Phil Ivey Loses £7.7 Million "Edge Sorting" Court Battle Against Crockfords Casino
A High Court in London has ruled in favor of a casino that withheld £7.7 million ($12.4 million) in baccarat winnings from poker pro Phil Ivey in 2012. Judge John Mitting determined that Ivey's "edge sorting" technique, used to spot tiny variations in the pattern printed on the backs of the cards, constituted as cheating under civil law.
Ivey won the £7.7 million playing Punto Banco — a form of baccarat — at Crockfords Casino in August 2012, but the Genting-owned casino refused to pay Ivey his winnings. After months of negotiations failed to bring a resolution, Ivey filed suit at the High Court in London on May 7, 2013, claiming that his methods were legal.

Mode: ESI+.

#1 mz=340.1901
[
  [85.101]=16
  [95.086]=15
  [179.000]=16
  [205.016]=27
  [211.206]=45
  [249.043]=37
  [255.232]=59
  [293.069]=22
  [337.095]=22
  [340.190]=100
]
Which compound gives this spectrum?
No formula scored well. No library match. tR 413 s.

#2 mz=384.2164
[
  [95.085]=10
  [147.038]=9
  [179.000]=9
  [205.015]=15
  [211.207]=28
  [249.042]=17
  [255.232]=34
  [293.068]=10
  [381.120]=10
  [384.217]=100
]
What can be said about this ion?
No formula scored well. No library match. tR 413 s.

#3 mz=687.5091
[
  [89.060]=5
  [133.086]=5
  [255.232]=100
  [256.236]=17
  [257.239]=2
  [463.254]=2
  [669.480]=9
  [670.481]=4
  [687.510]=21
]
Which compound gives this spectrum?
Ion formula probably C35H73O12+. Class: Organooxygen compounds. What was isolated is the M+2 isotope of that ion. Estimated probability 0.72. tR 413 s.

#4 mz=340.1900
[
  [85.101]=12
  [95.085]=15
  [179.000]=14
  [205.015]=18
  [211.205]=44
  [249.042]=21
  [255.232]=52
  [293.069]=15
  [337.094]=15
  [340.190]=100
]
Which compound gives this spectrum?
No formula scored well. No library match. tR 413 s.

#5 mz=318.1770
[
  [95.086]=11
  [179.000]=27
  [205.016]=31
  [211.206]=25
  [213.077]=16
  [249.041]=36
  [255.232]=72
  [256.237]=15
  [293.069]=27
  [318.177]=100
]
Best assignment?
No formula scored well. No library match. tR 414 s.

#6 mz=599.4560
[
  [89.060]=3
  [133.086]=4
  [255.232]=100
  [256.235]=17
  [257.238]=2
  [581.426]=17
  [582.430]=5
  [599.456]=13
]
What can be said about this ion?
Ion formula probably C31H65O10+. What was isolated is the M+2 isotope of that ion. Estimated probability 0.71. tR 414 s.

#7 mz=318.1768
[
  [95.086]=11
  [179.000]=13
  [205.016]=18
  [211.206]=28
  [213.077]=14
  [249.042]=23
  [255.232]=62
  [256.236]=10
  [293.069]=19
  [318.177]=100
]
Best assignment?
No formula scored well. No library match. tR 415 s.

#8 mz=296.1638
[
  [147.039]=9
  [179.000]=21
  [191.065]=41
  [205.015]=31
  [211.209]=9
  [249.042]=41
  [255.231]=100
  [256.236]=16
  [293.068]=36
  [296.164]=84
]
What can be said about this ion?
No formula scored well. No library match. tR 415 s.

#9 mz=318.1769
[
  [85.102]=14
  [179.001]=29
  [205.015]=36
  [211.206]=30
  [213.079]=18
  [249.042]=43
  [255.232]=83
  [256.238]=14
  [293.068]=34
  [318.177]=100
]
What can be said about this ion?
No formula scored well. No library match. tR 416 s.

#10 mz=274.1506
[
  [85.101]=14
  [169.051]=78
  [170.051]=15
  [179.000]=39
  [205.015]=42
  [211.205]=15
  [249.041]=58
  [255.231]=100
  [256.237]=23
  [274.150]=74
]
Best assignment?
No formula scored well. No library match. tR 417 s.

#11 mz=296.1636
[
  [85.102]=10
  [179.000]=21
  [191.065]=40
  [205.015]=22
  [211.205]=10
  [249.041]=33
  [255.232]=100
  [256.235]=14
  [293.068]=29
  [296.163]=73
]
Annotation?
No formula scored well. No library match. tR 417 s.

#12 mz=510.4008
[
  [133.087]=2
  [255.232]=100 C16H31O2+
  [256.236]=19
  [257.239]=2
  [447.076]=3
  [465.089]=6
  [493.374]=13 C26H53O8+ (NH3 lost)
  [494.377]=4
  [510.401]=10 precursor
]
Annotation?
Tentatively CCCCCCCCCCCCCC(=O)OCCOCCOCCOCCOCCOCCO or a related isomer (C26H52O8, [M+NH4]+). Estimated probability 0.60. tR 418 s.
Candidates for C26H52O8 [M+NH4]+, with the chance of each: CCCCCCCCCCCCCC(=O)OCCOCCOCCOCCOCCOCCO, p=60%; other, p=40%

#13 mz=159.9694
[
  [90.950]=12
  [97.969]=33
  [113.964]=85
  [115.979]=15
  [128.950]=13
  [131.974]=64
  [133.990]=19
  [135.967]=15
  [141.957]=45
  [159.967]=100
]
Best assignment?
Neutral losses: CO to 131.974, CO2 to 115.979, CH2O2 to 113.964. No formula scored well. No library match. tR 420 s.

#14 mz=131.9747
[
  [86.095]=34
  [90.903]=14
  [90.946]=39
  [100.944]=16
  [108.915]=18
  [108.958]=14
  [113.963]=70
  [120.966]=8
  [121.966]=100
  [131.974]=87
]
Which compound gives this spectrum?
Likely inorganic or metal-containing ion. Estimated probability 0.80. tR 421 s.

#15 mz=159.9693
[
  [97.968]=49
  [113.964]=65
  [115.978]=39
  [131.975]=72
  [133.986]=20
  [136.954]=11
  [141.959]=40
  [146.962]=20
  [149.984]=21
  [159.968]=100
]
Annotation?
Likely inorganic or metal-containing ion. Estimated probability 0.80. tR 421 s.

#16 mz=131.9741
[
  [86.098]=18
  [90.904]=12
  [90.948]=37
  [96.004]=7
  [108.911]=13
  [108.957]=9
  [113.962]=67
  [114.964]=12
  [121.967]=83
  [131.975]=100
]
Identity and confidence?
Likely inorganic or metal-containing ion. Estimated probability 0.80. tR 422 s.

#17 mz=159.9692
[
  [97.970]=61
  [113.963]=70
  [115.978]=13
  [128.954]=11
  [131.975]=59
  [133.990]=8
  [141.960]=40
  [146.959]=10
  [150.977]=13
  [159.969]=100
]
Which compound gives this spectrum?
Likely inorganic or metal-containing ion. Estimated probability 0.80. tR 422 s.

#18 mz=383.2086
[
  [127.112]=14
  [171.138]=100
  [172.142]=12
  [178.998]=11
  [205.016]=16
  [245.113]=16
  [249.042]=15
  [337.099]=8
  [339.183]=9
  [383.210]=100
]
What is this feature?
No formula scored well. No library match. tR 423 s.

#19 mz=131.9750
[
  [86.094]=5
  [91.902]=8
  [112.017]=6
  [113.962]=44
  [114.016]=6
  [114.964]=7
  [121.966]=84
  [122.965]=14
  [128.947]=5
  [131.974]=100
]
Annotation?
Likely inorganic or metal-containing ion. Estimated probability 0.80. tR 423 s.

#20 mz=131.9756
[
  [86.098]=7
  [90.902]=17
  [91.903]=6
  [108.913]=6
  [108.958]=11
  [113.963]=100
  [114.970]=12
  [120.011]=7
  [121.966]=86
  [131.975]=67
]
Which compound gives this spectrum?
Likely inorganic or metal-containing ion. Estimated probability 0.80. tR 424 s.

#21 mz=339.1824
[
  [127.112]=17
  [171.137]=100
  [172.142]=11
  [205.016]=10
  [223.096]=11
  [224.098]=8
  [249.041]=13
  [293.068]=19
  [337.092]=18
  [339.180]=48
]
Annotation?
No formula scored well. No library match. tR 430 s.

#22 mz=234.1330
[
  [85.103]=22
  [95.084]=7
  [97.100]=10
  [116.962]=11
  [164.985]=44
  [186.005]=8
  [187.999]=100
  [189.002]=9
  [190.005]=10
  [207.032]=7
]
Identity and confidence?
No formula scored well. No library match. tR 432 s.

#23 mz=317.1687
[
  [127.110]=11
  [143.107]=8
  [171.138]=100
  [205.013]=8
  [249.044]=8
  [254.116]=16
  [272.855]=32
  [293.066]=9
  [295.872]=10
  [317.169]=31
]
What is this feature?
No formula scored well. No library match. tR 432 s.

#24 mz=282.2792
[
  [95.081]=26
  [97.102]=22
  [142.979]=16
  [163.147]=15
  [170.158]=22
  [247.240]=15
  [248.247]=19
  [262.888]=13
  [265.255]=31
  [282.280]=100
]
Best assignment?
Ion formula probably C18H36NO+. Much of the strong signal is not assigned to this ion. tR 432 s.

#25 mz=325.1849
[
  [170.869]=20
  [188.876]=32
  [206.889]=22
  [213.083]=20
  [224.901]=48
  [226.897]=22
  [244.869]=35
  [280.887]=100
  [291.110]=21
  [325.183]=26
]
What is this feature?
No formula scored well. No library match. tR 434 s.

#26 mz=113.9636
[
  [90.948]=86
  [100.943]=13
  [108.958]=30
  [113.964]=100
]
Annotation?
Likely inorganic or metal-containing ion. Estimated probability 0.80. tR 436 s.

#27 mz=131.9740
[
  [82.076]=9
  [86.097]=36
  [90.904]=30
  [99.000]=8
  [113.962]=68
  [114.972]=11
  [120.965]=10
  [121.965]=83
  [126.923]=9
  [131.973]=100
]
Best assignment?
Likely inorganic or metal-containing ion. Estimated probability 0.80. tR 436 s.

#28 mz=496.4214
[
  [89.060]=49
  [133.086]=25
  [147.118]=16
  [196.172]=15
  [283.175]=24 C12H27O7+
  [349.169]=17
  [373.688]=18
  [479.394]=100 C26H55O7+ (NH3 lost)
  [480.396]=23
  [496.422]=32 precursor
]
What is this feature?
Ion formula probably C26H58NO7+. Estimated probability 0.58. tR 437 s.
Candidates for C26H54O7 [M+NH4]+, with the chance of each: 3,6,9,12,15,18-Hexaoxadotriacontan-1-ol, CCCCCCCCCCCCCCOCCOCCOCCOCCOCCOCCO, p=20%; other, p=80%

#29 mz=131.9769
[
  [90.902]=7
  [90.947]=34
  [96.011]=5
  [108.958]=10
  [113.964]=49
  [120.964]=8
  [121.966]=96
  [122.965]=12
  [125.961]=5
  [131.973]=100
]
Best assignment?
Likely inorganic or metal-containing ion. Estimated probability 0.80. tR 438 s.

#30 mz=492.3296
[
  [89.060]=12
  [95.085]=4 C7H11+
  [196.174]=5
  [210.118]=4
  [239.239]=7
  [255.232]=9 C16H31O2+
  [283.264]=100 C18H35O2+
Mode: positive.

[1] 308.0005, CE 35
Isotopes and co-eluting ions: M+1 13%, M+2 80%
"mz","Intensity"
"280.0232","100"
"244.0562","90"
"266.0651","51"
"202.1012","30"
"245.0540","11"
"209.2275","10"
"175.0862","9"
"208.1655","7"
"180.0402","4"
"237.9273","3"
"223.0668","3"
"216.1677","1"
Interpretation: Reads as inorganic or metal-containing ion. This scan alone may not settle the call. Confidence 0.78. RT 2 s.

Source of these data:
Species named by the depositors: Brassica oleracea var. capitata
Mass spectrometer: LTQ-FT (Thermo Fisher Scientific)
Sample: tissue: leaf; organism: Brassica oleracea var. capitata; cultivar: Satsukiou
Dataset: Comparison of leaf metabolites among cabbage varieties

Ivey's trial began on Monday in London where he claimed he was unjustly treated. Mitting reached a decision on Wednesday.
"He gave himself an advantage which the game precludes," Mitting said, according to Bloomberg Businessweek. “This is in my view cheating.”
Ivey expressed his disappointment through a spokesperson following the ruling.
"I believe that what we did was a legitimate strategy and we did nothing more than exploit Crockfords' failures to take proper steps to protect themselves against a player of my ability," Ivey said. "Clearly today the judge did not agree."
Ivey's attorneys were rejected permission to appeal the verdict, but they can renew their application with the Court of Appeals.
We will have more on this story as it develops.